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Some LaTeX formatting commands like \textcolor{red}{...}, \sout{...} or \textsf{...} work fine when the thing inside is a single paragraph but fail to compile if you put a paragraph break in the argument.

\textsf{This paragraph is in sans-serif.} % OK

\textsf{This one too.

So should this one be.} % Doesn't compile.

Question 1: why is this? I feel I haven't understood how LaTeX processes these commands internally. Is there a general way to build a command that works with paragraphs or to turn one that doesn't into one that does?

Question 2: what commands, if any, can I use to apply the following changes to a block containing several paragraphs within my text? For color I know I can use the color environment already.

  • sans-serif \textsf or monospace \texttt
  • strikeout and underline \sout and \ul (from ulem)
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1  
For sans-serif/monospace, enclose the paragraphs in a group and use \sffamily/\ttfamily. –  lockstep Feb 11 '13 at 12:17

1 Answer 1

up vote 7 down vote accepted

Certain commands do not permit new paragraphs: \textbf, \textsf, \texttt, etc. To achieve the effect you want, you'll need to use a different form: \bfseries, \sffamily, \ttfamily, \itshape. If you load the xcolor package, then you can issue \color{<name_of_color>}.

If you don't want to effect document wide changes, then you need to embed these commands within some kind of grouping. That can be as simple as {...} or an environment like \begin{minipage}{<width>}...\end{minipage}.

Here's a MWE:

\documentclass{article}
\usepackage{xcolor}
\usepackage{lipsum}
\begin{document}

{\bfseries \lipsum[1-2] }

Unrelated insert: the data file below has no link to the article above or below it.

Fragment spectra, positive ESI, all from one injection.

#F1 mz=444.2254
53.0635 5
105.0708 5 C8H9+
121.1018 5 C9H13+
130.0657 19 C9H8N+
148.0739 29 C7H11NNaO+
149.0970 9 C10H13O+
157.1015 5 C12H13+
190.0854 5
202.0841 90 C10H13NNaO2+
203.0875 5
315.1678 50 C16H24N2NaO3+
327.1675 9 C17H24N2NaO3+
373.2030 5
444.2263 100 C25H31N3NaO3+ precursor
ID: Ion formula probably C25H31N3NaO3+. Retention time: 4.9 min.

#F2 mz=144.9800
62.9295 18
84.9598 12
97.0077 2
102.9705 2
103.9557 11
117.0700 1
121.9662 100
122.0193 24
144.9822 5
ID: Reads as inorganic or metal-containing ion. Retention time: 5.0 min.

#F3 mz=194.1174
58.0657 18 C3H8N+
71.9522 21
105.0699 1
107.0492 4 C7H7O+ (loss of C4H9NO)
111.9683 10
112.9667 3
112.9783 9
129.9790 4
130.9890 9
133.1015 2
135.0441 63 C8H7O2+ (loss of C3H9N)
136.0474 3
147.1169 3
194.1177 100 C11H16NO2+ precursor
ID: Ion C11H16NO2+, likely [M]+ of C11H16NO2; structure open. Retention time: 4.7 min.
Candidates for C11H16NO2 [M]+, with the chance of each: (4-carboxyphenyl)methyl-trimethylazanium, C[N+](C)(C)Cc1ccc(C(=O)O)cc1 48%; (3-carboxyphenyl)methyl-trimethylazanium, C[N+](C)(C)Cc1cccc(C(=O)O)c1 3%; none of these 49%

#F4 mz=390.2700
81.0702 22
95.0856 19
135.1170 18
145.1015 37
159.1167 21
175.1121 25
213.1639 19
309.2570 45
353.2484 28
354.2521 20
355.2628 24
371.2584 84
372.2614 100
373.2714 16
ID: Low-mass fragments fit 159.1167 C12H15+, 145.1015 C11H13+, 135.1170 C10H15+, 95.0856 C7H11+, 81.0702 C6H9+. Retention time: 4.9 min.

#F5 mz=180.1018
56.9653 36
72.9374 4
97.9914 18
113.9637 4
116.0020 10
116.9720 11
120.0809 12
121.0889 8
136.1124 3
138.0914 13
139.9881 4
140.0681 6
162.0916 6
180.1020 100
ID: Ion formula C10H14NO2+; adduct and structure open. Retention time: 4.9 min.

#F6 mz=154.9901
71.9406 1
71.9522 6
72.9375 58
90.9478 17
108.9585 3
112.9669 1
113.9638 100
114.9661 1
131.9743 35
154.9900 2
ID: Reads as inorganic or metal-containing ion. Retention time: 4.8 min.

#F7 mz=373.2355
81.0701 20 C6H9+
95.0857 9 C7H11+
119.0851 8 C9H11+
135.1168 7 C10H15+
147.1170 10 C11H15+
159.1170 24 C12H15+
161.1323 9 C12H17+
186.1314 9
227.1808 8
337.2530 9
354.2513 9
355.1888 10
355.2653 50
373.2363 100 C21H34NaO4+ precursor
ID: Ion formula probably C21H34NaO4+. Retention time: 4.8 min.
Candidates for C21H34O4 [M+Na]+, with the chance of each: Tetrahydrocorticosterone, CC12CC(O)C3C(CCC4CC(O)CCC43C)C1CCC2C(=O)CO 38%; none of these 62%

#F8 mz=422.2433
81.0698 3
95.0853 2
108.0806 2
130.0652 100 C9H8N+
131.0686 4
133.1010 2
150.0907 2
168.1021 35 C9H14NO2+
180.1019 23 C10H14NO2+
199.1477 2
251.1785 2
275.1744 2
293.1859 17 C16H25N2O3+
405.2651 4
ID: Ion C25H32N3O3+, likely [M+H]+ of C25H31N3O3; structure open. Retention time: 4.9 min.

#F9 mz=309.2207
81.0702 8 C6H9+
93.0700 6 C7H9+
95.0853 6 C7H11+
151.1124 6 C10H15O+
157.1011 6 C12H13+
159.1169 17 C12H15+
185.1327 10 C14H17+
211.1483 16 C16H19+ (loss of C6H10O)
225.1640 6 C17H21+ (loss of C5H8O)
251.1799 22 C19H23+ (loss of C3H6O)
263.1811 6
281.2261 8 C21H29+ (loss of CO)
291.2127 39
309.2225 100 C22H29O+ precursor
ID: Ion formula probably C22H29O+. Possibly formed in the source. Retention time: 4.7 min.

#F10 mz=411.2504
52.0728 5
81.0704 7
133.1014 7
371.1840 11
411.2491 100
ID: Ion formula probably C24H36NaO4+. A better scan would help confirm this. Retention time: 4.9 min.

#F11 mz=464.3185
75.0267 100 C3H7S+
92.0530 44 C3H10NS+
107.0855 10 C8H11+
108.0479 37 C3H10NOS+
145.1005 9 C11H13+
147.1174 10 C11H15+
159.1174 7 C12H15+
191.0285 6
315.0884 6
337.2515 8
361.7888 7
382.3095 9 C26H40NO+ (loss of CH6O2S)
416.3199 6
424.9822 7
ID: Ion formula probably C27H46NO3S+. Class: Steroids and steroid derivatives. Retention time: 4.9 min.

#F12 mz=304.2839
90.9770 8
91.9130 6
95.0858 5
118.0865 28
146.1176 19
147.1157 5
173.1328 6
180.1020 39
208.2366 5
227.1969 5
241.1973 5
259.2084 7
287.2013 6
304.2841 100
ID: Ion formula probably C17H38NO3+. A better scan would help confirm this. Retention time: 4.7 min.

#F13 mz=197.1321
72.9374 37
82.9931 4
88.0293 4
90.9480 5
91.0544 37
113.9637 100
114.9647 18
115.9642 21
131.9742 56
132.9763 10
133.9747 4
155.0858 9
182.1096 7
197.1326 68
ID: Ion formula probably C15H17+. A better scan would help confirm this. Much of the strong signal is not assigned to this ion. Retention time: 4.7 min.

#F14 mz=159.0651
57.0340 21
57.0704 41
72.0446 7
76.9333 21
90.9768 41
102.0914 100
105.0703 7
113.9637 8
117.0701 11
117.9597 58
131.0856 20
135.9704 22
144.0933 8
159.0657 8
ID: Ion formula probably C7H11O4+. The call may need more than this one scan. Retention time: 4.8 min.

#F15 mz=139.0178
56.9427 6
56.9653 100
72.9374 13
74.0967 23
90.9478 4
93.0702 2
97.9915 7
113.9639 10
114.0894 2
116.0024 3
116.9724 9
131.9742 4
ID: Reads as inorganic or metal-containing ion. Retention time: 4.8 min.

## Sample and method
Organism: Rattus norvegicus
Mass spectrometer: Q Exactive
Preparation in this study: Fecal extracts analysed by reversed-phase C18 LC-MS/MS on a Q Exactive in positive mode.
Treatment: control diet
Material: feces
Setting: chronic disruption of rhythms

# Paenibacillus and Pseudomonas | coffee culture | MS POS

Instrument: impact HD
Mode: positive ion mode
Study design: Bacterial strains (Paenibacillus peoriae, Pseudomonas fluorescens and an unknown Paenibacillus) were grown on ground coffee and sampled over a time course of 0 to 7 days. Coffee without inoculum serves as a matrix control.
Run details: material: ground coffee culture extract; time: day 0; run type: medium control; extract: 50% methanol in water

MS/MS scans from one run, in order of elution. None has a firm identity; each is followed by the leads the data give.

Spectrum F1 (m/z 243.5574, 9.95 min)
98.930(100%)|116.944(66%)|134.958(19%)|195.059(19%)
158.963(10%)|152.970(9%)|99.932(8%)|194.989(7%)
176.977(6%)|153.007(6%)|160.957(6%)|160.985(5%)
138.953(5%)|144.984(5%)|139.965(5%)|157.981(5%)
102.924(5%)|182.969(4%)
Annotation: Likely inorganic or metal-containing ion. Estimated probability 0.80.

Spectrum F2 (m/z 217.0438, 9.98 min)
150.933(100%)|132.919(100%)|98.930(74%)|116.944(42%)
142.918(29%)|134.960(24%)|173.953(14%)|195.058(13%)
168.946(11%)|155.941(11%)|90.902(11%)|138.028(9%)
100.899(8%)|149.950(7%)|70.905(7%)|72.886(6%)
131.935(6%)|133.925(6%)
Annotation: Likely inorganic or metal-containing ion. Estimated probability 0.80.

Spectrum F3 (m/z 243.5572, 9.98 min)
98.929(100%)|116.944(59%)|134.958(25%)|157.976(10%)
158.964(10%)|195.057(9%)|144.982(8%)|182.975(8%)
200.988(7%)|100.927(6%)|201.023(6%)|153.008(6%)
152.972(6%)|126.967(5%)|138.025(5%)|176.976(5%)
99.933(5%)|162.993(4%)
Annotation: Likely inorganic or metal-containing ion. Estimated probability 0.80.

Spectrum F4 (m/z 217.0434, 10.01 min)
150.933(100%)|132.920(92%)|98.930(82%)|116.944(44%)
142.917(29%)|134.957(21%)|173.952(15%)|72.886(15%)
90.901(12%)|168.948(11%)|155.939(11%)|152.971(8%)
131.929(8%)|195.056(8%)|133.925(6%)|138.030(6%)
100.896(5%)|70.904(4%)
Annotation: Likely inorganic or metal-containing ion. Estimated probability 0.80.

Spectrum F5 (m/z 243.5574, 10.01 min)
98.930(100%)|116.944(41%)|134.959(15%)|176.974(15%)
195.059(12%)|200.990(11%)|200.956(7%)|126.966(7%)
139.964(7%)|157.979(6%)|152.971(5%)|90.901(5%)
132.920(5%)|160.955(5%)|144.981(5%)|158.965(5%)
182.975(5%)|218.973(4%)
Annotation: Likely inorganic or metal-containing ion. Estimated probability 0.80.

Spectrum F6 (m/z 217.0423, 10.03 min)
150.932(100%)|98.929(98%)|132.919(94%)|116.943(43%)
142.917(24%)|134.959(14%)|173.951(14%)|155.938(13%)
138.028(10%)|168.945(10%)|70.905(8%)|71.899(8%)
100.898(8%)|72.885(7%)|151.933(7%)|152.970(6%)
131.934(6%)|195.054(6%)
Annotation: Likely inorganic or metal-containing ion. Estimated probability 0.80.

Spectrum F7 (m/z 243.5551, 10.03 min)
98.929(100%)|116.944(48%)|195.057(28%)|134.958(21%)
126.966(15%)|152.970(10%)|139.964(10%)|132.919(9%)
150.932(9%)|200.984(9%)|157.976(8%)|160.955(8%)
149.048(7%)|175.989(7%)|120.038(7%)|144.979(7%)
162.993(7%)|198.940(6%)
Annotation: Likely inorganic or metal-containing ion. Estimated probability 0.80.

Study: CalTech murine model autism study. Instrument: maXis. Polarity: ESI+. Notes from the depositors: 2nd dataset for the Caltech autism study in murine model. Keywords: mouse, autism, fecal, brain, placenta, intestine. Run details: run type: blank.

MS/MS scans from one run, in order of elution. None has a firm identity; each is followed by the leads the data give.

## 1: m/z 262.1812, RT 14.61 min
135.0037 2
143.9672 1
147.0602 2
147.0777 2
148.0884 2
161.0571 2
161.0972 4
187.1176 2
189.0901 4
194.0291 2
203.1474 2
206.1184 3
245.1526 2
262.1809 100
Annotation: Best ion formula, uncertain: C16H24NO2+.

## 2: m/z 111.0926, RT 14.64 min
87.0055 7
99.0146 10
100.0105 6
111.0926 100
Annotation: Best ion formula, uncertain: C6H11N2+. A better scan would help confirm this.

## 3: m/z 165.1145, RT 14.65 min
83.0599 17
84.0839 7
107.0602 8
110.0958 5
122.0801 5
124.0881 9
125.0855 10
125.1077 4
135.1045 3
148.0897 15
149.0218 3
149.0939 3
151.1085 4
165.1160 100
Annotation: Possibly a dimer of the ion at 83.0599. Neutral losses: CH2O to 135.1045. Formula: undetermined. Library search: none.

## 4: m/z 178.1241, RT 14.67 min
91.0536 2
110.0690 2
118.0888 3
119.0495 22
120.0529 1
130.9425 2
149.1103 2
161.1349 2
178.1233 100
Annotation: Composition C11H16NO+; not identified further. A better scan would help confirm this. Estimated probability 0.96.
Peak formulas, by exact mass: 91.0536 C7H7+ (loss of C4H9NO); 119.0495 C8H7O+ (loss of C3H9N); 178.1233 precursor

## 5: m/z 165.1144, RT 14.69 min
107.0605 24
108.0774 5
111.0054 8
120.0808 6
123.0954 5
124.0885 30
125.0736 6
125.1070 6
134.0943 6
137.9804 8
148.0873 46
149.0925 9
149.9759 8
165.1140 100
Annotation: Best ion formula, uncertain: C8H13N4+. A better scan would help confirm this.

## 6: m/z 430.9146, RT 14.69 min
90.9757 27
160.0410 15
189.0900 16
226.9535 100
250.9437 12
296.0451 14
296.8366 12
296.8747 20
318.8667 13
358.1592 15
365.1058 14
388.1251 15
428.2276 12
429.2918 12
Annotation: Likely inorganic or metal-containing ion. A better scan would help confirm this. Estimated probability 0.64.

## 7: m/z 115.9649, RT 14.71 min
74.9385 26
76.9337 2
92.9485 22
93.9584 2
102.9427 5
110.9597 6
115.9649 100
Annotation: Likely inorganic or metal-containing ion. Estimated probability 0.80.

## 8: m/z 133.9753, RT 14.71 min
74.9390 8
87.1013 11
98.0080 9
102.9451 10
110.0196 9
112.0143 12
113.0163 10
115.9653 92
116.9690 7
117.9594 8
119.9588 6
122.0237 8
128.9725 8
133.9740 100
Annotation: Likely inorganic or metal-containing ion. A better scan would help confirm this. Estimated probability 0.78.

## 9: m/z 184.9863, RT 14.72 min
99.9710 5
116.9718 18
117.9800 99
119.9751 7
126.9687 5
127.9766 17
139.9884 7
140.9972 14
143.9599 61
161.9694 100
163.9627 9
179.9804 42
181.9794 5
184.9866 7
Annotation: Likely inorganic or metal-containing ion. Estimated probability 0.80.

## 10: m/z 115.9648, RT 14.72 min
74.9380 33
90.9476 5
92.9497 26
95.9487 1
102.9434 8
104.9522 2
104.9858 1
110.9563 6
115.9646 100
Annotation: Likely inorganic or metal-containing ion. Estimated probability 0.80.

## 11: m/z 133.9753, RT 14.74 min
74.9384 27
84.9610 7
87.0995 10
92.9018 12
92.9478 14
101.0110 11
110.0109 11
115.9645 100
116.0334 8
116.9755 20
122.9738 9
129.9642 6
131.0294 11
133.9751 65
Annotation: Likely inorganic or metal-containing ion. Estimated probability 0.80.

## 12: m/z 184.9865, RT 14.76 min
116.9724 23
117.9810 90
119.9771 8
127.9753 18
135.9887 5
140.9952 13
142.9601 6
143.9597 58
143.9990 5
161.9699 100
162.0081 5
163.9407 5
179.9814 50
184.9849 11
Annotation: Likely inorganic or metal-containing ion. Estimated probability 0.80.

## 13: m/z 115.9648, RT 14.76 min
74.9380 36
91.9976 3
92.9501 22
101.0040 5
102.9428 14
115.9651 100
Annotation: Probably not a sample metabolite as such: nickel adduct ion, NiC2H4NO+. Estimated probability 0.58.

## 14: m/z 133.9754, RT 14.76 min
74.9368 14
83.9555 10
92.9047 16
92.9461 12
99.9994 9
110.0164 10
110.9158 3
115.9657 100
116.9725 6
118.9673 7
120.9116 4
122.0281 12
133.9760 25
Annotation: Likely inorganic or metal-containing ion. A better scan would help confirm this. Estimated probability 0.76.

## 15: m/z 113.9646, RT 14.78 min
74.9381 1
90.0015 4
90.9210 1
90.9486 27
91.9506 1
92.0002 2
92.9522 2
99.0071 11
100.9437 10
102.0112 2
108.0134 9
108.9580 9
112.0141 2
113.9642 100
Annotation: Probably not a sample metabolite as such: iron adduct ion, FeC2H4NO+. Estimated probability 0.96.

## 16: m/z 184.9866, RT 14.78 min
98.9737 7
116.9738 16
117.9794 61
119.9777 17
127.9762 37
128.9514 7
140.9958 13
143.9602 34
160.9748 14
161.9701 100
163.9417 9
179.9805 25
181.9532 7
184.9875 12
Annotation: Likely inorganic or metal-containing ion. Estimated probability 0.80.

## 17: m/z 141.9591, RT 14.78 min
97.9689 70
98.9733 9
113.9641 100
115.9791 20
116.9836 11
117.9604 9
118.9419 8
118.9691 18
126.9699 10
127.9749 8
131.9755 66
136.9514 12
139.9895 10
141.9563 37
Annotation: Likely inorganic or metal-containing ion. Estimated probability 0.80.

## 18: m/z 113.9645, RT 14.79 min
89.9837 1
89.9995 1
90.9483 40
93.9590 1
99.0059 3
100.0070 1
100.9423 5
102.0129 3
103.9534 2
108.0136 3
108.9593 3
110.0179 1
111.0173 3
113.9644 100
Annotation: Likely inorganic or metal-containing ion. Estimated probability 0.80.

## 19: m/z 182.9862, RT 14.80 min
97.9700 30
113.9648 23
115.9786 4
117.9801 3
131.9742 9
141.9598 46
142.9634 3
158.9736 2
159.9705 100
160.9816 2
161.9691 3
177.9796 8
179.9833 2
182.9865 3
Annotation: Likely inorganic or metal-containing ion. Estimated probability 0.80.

{\sffamily \lipsum[1-2] }

{\itshape  \lipsum[1-2] }

{\color{blue} \lipsum[1-2] }

\begin{itemize}\bfseries\itshape\color{orange}
\item A
\item B
\item C
\end{itemize}

\lipsum[1]

\end{document}

If you don't want to hassle with embedding things inside another environment or parentheses, then you can use \normalfont to restore settings. This won't, however, work for restoring color; for that you'll have to issue \normalcolor or \color{black}.

\lipsum[1]

\color{green}\itshape
\lipsum[1]

\color{black}\normalfont
\lipsum[1]

In a similar fashion, you can change font sizes by issuing \large or \scriptsize etc., to undo the effect of these commands (if not embedded in some kind of a group) use \normalsize.

In summary

Each font changing command is paired with a command which can work across multiple paragraphs.

\textbf{...}    \bfseries
\textsf{...}    \sffamily
\textit{...}    \itshape
etc. 

These are all well documented; so it shouldn't be hard for you to find all such paired commands. However, a word of caution, do not use \bf, \it, and the such. These are TeX commands and most likely will not do what you want. The LaTeX commands \bfseries, \itshape, only change the aspect of the text you want (series type, shape, family). Among more subtle effects the LaTeX commands enact and depending on whether the fonts you use provide support, the effects of the LaTeX commands are additive.

If the commands in the second column are not embedded within some kind of a group and you want to restore default behavior, then you can issue

\normalfont

You can change the size of the font with the commands

\large
\small
\footnotesize

The default size can be restored using

\normalsize

Color attributes can be changed, provided you've loaded xcolor. As with \textxx{...} type commands, there is also a pair:

\textcolor{<color>}{<text>}     \color{<color>}

Colors can be restored by issuing

\normalcolor    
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1  
Thanks, this answers all the "how" questions. I still wonder why there's two versions of each command, I presume it's something to do with how LaTeX works internally? –  Bristol Feb 12 '13 at 15:36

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